In the IFs model, land is divided into 5 categories: crop land, grazing land, forest land, ’other’ land, and urban or built-up land. First, changes in urban land are driven by changes in average income and population, and draws from all other land types. Second, the investment in cropland development is the primary driver of changes in cropland, with shifts being compensated by changes in forest and "other" land. Third, changes in grazing land are a function of average income, with shifts again being compensated by changes in forest and "other" land. Finally, conservation policies can influence the amount of forest land, with any necessary adjustments coming from crop and grazing land.

Agriculture Flow Charts

Overview

The agriculture model combines a growth process in production with a partial equilibrium process that replaces the agricultural sector in the full-equilibrium economic model unless the user disconnects it. The model represents three agricultural commodities: crop, meat, and fish.

The key equilibrating variables are the stocks of the three commodities. Equilibration works via investment to control capital stock and via prices to control domestic demand.

Specifically, as food stocks rise, investment falls, restraining capital stock and agricultural production, and thus holding down stocks. Also, as stocks rise, prices fall, thereby increasing domestic demand, further holding down stocks. Domestic production and demand also influence imports and exports directly, which further affect stocks.

This section presents several block diagrams that provide an overview of the variables and dynamics of the agricultural model.

Agricultural Production

Crop Production

Crop production is most simply a product of the land under cultivation (cropland)
Crop production
and the crop yield per hectare of land. Yield is determined in a Cobb-Douglas type production function, the inputs to which are agricultural capital, labor, and technical change. Technical change is conceptualized as being responsive to price signals, but the model uses food stocks in the computation to enhance control over the temporal dynamics of responsiveness.  Specifically, technology responds to the imbalance between desired and actual food stocks globally.  In addition there is a direct response of yield change to domestic food stocks that represents not so much technical change as farmer behavior in the fact of market conditions (e.g. planting more intensively). Overall, basic annual yield growth is bound by the maximum of the initial model year's yield growth and an exogenous parameter of maximum growth.

This basic yield function is further subject to a saturation factor that is computed internally to the model̶–investments in increasing yield are subject to diminishing rather than constant returns to scale. Moreover, changes in atmospheric carbon dioxide (CO2) will affect agricultural yields both directly through CO2 and indirectly through changes in temperature and precipitation. Finally, the user can rely on parameters to increase or decrease yield patterns indirectly with a multiplier or to use parameters to control the saturation effect and the direct and indirect effects of CO2 on crop yield.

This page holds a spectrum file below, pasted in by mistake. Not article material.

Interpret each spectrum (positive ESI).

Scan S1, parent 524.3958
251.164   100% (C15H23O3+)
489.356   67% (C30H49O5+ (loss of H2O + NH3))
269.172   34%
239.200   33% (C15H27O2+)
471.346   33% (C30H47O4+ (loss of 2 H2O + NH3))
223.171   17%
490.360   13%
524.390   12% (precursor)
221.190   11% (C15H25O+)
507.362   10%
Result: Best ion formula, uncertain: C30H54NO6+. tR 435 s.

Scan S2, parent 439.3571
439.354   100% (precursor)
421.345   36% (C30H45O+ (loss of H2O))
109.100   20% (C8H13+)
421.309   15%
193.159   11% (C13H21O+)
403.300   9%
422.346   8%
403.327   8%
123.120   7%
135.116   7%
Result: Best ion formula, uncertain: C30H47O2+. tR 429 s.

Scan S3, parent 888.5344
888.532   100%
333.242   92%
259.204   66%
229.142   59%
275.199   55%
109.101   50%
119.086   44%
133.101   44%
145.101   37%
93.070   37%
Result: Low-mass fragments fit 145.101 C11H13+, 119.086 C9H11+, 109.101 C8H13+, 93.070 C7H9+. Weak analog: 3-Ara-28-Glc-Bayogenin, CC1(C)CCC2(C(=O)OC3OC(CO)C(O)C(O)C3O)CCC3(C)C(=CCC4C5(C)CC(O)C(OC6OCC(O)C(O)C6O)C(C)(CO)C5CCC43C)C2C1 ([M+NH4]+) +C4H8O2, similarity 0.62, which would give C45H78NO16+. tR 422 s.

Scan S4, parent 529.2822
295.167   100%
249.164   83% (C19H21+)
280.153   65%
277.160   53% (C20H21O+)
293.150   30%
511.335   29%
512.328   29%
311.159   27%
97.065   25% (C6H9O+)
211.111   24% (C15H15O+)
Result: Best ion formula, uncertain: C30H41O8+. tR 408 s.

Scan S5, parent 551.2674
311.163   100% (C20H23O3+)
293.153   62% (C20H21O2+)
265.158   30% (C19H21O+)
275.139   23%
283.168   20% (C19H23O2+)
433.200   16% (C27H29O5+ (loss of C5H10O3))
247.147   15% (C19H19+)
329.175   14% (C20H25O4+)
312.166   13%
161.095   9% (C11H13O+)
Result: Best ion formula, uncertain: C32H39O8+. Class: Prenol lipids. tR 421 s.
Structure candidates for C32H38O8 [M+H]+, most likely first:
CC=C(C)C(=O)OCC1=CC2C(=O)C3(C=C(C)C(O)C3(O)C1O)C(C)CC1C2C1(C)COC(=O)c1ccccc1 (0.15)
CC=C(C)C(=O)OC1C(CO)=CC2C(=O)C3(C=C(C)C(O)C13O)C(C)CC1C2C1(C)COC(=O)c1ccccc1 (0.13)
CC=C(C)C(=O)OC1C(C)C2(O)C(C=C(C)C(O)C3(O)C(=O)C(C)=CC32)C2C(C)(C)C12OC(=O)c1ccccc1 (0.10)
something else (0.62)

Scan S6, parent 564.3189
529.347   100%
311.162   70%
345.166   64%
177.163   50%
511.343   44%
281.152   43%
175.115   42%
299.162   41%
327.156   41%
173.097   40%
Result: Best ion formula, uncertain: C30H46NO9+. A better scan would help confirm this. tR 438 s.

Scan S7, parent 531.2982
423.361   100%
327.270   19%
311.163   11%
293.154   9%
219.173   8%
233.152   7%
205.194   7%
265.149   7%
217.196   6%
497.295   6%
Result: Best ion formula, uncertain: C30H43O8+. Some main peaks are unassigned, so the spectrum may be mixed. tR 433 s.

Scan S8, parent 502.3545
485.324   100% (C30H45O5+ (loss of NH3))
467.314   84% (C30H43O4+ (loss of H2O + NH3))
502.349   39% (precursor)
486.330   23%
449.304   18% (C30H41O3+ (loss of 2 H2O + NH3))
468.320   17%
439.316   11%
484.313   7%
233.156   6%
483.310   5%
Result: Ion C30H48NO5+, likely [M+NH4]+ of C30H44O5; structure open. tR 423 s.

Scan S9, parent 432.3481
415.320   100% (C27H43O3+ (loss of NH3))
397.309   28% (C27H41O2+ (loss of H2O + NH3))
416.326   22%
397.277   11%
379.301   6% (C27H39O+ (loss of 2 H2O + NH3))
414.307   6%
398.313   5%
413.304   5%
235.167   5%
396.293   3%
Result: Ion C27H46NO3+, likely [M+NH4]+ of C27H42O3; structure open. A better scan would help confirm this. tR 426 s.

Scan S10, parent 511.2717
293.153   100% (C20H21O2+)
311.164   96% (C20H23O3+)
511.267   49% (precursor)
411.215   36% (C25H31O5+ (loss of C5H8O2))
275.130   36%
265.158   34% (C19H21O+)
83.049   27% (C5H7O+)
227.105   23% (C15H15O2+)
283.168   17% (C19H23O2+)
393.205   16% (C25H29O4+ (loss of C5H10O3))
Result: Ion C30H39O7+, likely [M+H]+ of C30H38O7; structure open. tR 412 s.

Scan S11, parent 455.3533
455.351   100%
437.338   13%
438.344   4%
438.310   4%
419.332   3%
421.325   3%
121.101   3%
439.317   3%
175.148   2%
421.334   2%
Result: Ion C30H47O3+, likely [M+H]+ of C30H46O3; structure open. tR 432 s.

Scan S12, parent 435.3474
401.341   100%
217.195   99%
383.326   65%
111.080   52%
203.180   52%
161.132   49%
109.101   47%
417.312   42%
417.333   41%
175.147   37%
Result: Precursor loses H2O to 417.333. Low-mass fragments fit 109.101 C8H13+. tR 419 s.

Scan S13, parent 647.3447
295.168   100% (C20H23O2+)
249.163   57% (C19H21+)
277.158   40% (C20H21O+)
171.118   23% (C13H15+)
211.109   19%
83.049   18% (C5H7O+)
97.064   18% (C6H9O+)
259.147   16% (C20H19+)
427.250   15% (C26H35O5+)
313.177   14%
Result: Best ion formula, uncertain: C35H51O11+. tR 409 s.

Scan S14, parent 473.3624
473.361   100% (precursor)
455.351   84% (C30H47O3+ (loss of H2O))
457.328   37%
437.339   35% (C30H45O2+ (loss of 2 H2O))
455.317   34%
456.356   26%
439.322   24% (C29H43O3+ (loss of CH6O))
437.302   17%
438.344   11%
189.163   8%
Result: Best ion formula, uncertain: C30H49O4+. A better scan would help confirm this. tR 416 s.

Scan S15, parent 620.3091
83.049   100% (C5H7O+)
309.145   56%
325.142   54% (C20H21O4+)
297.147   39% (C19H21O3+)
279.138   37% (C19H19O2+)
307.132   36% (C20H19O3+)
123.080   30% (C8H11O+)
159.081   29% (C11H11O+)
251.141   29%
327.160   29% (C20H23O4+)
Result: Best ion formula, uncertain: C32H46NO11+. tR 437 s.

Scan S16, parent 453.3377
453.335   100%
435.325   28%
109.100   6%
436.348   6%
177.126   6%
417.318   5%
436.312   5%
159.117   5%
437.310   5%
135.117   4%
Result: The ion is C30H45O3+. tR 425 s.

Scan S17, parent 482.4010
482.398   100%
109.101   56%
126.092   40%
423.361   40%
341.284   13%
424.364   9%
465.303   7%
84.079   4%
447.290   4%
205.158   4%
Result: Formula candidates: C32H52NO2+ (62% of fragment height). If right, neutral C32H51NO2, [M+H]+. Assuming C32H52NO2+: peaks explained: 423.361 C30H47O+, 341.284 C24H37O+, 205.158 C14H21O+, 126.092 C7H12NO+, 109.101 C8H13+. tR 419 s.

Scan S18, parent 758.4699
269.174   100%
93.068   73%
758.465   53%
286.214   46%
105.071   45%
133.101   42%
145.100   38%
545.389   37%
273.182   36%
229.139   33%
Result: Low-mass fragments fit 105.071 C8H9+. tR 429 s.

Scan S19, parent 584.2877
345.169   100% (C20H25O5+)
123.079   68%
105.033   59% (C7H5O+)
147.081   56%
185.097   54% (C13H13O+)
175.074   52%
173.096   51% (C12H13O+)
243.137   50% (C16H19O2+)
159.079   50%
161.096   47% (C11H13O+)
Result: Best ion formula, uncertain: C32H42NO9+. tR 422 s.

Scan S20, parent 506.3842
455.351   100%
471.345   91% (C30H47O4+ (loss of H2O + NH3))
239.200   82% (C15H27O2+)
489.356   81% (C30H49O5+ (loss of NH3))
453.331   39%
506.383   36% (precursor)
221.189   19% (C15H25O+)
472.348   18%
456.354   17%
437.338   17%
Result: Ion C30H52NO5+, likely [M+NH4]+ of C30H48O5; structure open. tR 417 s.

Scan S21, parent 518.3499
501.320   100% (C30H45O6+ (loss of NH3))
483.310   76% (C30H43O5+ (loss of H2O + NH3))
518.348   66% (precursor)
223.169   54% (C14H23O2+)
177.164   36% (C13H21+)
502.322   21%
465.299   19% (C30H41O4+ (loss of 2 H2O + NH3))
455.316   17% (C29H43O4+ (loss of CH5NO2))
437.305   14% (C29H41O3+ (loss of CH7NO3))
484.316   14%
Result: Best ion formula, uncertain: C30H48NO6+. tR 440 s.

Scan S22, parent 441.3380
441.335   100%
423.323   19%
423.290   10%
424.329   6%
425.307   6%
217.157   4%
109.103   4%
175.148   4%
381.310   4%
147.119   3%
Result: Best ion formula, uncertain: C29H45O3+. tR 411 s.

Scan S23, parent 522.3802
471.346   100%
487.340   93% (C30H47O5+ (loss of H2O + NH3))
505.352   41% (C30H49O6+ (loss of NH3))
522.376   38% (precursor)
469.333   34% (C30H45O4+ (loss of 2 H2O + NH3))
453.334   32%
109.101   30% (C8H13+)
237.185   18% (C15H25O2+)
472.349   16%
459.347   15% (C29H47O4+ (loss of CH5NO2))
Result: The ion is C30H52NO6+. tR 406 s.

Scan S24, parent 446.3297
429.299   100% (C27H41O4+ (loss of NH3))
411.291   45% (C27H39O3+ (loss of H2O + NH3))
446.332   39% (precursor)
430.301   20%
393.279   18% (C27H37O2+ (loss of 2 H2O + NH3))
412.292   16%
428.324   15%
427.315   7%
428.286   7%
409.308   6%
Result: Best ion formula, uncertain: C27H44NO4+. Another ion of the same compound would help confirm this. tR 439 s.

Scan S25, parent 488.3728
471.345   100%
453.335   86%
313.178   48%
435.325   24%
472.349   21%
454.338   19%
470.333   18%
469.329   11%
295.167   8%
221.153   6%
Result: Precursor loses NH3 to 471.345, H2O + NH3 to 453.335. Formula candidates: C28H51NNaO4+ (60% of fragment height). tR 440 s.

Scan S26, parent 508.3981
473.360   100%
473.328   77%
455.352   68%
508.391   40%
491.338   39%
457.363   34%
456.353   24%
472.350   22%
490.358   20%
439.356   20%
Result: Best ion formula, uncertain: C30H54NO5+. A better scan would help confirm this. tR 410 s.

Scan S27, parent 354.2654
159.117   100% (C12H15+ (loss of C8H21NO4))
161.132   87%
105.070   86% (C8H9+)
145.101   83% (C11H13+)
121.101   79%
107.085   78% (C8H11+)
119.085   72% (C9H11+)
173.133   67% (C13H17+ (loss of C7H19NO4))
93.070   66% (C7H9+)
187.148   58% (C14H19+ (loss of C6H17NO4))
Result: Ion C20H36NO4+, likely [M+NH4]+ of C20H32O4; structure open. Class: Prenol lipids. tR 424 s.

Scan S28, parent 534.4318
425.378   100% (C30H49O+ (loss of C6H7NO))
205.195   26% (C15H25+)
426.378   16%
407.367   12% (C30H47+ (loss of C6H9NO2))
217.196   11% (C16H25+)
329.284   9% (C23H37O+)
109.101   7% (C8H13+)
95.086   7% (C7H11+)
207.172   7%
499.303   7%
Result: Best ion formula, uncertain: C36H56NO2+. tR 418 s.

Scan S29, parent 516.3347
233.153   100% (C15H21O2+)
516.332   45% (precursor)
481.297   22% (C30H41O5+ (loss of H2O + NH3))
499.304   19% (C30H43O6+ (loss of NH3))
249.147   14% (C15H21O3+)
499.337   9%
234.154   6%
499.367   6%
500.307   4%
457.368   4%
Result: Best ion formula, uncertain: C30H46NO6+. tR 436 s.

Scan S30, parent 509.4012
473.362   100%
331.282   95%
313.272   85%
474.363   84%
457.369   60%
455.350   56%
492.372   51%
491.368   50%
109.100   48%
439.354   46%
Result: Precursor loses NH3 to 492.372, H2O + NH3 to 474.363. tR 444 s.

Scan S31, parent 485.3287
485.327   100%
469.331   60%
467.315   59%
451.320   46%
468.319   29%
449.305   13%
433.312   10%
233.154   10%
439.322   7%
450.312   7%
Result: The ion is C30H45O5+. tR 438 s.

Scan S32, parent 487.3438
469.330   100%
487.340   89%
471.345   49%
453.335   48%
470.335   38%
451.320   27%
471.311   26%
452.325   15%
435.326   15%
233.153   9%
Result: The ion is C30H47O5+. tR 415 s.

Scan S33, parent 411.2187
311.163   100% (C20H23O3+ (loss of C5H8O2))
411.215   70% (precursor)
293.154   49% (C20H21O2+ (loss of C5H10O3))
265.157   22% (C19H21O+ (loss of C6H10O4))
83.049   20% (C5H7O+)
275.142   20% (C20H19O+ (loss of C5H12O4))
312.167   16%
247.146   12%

Meat and Fish Production

Meat and fish production are represented far more simply than crop p
Meat and fish production
roduction. Meat production is simply the product of livestock herd size and the slaughter rate. The herd size changes over time in response to global and domestic meat stocks, as well as changes in the demand for meat and the amount of grazing land.

Fish production has two components: wild catch and aquaculture. The former is based on global catch and the regional share, both of which are specified exogenously. Aquaculture is assumed to continue to grow at a country-specific growth rate; a multiplier can also be used to increase or decrease aquaculture production. <header><hgroup>

Agricultural Demand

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Overview

Agricultural demand is divided into crops, meat, and fish. Crop demand is further divided into industrial, animal feed, and human food demand. 

Meat and food demand are responsive to calorie demand, which in turn responds to GDP per capita (as a proxy for income).  The division of calorie demand between demand for calories from crops and from meat changes in response also to GDP per capita (increasing with income). 

When all components of agricultural demand are computed, the price of the food elements of it are checked to assure that the total household demand for food does not exceed a high percentage of total country-level household consumption expenditures. <header><hgroup>

Industrial Crop Demand

</hgroup></header> Industrial crop demand (examples would be textile use of cotton or beverage inputs use of barley) is driven primarily by GDP per capita and population.   Another important use in recent years has been for biofuels, and that demand component is responsive to world energy price and an elasticity.

Crop prices also influence total industrial agricultural demand.  A maximum per capita demand parameter constrains the total and an exogenous multiplier allows users to alter the total.